Not many families can say they can put on downhill skis to reach the local market to go grocery shopping and return home using ski lifts, but for the occupants of Skigard Hytte Cabin in Norway, it’s a requirement. The cabin sits 943 meters above sea level, nearly at the top of the Kvitfjell mountain and aside from it’s breathtaking views and unique transport requirements, it is exposed to severe winter weather.
Architects and owners of the cabin, Mork-Ulnes Architects, have designed the cabin to sit 1.5m above the ground which is an effective way of dealing with high snowdrifts, minimising the possibility of being snowed in. This simple solution also minimally disturbs the landscape and allows for sheep and cows pass through their grazing trail. It’s not unusual for animals to take shelter under the house!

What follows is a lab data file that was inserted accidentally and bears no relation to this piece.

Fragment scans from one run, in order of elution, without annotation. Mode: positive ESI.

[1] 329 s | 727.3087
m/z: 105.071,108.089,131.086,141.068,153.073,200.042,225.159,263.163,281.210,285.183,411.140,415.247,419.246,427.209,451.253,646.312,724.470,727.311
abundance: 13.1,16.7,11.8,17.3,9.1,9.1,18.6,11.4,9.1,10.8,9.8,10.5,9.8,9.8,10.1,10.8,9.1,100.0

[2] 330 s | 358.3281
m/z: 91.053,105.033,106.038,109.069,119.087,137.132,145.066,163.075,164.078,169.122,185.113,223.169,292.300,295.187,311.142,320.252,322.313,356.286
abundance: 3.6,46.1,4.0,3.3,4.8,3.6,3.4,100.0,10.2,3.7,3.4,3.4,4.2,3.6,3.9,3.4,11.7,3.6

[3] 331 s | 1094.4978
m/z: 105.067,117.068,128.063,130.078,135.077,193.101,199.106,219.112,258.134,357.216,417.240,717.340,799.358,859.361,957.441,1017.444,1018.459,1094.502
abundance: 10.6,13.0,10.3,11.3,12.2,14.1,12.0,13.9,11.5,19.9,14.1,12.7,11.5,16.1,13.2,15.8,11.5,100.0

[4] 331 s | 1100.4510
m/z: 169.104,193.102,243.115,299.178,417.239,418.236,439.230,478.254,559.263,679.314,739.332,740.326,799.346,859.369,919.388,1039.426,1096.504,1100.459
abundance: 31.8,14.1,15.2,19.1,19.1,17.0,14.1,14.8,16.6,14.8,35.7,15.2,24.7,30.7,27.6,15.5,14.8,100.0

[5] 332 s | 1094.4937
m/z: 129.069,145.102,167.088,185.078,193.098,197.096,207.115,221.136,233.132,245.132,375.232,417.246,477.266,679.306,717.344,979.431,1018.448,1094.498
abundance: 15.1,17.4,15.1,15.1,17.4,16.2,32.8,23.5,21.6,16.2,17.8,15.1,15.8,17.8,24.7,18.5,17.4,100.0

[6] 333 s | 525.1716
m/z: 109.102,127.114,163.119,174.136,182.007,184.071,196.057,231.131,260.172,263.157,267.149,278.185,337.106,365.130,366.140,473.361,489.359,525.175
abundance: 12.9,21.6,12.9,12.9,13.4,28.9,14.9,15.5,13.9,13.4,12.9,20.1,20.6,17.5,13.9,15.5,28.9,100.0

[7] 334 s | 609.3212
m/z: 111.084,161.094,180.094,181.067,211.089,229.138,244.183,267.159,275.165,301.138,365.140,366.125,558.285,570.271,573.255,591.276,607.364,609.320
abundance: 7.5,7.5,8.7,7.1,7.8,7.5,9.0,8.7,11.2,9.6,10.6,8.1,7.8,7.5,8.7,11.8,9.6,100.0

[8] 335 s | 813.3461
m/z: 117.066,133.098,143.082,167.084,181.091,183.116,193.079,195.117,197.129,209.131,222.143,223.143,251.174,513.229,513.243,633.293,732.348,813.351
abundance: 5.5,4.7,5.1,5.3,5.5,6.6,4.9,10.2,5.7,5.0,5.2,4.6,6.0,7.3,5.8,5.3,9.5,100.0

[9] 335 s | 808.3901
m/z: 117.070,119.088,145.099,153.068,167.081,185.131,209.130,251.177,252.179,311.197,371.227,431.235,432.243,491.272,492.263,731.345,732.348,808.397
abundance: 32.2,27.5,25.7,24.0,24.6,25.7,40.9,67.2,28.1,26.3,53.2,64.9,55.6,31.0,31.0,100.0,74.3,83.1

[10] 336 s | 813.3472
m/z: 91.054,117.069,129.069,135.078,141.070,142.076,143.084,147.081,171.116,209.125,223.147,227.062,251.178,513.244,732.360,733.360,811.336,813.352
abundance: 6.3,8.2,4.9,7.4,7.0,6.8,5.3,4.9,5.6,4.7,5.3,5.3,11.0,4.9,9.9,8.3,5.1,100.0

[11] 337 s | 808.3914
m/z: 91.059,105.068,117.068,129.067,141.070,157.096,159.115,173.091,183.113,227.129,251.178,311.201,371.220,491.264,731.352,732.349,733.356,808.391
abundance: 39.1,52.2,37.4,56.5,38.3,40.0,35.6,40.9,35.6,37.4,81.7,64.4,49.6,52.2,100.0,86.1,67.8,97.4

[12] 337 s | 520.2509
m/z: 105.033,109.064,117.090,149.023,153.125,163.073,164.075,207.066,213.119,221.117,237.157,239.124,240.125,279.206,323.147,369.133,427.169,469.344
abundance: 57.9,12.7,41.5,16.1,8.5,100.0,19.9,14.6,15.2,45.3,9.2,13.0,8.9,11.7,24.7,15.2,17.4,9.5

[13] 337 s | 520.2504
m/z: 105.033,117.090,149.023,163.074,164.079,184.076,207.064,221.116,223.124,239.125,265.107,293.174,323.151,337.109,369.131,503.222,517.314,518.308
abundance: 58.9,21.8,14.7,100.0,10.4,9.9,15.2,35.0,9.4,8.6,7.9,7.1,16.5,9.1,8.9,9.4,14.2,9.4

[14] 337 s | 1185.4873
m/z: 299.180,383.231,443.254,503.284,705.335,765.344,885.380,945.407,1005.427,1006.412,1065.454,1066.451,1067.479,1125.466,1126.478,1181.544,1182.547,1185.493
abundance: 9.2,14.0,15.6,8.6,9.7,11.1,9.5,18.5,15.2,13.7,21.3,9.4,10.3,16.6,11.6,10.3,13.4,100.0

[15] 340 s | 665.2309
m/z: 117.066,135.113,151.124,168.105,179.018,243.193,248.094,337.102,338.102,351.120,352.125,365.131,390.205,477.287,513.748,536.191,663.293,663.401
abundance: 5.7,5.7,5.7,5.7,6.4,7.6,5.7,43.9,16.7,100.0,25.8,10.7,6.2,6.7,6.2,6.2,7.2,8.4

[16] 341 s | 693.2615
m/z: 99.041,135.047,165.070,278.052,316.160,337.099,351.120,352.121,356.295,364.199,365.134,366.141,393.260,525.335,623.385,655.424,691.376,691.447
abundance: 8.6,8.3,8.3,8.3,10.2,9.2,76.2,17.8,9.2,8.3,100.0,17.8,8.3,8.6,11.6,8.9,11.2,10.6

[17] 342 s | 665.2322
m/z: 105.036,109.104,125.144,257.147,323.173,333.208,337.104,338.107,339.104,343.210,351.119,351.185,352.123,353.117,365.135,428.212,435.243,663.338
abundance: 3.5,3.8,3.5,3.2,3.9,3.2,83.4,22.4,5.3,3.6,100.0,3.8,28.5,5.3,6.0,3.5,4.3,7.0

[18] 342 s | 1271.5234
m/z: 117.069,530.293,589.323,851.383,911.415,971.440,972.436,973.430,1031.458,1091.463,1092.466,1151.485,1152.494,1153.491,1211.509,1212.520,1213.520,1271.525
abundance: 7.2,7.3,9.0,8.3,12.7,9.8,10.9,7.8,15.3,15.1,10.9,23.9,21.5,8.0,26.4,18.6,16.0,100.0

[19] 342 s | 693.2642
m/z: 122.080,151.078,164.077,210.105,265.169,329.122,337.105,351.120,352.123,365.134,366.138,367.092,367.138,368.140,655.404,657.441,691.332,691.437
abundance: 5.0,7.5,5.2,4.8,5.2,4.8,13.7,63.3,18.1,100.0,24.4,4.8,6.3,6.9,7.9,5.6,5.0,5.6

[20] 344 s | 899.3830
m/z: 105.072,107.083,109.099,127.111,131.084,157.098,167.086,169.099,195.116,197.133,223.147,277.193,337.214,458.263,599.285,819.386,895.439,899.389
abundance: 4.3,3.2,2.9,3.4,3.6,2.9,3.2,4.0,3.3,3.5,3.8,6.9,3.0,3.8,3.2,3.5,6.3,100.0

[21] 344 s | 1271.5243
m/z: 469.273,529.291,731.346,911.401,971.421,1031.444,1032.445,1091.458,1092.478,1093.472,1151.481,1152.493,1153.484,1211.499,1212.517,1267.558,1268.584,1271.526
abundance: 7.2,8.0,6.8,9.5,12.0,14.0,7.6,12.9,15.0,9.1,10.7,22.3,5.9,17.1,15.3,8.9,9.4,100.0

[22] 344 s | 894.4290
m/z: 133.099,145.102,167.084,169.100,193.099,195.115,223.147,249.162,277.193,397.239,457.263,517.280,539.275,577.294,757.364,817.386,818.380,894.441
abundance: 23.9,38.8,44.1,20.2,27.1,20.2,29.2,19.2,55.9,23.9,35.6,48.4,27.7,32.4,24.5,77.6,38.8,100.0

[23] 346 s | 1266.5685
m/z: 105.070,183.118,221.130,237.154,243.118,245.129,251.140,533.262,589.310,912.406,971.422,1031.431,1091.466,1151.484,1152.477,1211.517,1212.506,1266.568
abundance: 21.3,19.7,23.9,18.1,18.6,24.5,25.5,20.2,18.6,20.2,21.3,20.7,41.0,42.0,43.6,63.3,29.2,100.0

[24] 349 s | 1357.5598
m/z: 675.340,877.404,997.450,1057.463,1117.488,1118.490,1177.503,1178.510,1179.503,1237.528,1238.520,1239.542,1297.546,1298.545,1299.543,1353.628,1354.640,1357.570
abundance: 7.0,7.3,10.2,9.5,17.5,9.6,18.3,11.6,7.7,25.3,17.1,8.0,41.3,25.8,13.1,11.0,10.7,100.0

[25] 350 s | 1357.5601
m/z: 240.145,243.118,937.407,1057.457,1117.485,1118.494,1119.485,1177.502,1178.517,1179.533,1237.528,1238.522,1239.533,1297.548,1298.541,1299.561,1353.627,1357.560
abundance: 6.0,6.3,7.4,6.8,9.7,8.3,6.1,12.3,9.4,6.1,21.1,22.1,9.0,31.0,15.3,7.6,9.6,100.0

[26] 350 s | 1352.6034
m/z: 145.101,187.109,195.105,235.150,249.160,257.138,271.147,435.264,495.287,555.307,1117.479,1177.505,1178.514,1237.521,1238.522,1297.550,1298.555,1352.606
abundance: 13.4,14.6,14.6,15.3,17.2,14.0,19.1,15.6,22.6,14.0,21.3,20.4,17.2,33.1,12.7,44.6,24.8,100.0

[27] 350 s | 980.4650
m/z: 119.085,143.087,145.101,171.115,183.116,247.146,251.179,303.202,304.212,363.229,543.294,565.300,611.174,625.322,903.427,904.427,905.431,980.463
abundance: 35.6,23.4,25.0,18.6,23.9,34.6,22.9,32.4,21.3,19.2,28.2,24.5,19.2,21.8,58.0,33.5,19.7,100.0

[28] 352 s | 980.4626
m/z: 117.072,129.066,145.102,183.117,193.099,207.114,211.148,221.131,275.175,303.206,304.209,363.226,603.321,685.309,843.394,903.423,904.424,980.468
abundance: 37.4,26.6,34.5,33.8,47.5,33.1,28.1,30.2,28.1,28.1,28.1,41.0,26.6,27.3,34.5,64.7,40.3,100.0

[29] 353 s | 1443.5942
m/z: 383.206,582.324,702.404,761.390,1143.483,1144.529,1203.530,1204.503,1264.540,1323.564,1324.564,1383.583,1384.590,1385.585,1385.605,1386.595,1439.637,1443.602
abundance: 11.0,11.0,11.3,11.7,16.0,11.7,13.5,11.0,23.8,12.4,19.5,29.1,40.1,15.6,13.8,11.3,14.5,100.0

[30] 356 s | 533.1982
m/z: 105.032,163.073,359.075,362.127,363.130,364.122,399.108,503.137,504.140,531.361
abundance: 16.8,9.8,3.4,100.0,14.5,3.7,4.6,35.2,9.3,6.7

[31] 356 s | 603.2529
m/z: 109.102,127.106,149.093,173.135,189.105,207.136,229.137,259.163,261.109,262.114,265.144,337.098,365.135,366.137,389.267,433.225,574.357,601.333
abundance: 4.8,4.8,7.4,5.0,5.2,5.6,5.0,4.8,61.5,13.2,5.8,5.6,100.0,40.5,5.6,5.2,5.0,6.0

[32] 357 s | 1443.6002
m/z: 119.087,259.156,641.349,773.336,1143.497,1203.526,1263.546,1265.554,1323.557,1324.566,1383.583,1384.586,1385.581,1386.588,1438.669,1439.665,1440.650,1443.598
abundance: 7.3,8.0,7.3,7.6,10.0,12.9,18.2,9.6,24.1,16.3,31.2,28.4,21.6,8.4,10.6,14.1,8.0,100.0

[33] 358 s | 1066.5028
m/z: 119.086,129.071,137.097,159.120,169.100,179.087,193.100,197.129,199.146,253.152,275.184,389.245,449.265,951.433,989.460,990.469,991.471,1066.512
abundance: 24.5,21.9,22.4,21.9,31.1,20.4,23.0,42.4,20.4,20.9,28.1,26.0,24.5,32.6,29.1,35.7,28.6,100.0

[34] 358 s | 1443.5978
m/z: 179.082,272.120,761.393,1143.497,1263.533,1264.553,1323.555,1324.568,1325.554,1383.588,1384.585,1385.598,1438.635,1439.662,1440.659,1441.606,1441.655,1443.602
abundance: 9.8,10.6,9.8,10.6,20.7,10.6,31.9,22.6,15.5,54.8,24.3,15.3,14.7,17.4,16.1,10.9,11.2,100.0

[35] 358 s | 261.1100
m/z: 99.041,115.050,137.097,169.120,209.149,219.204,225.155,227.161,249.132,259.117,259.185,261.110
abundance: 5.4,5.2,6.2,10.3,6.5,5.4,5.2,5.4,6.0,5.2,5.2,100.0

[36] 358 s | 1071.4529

The exterior of the house is clad diagonally in Skigard, a timber traditionally used by Norwegian farmers as fencing, and every internal surface is also clad in timber – from the cabinetry, custom furniture, shower walls and bathroom floors. The green roof was one of the few choices deemed suitable by local council and is lush with native grasses found on the ground below.
– Green roof
– Extensive use of locally sourced timber
– Triple glazed argon insulated windows
– Floor to ceiling windows provide ample natural night, minimising use of lighting
– 8 inch/200mm thick insulated walls means the house requires minimal heating despite the freezing conditions outside
There was something interesting about making a cladding out of log that was completely detached from the house – creating a log cabin skin that sits outboard of the building, where it is not the load-bearing element one is used to in conventional log construction.
Nadine is the founder and editor of Eco Edition and founder of the Eco Edition Design School. She’s an experienced interior designer, sustainable materials consultant, speaker and serial home renovator.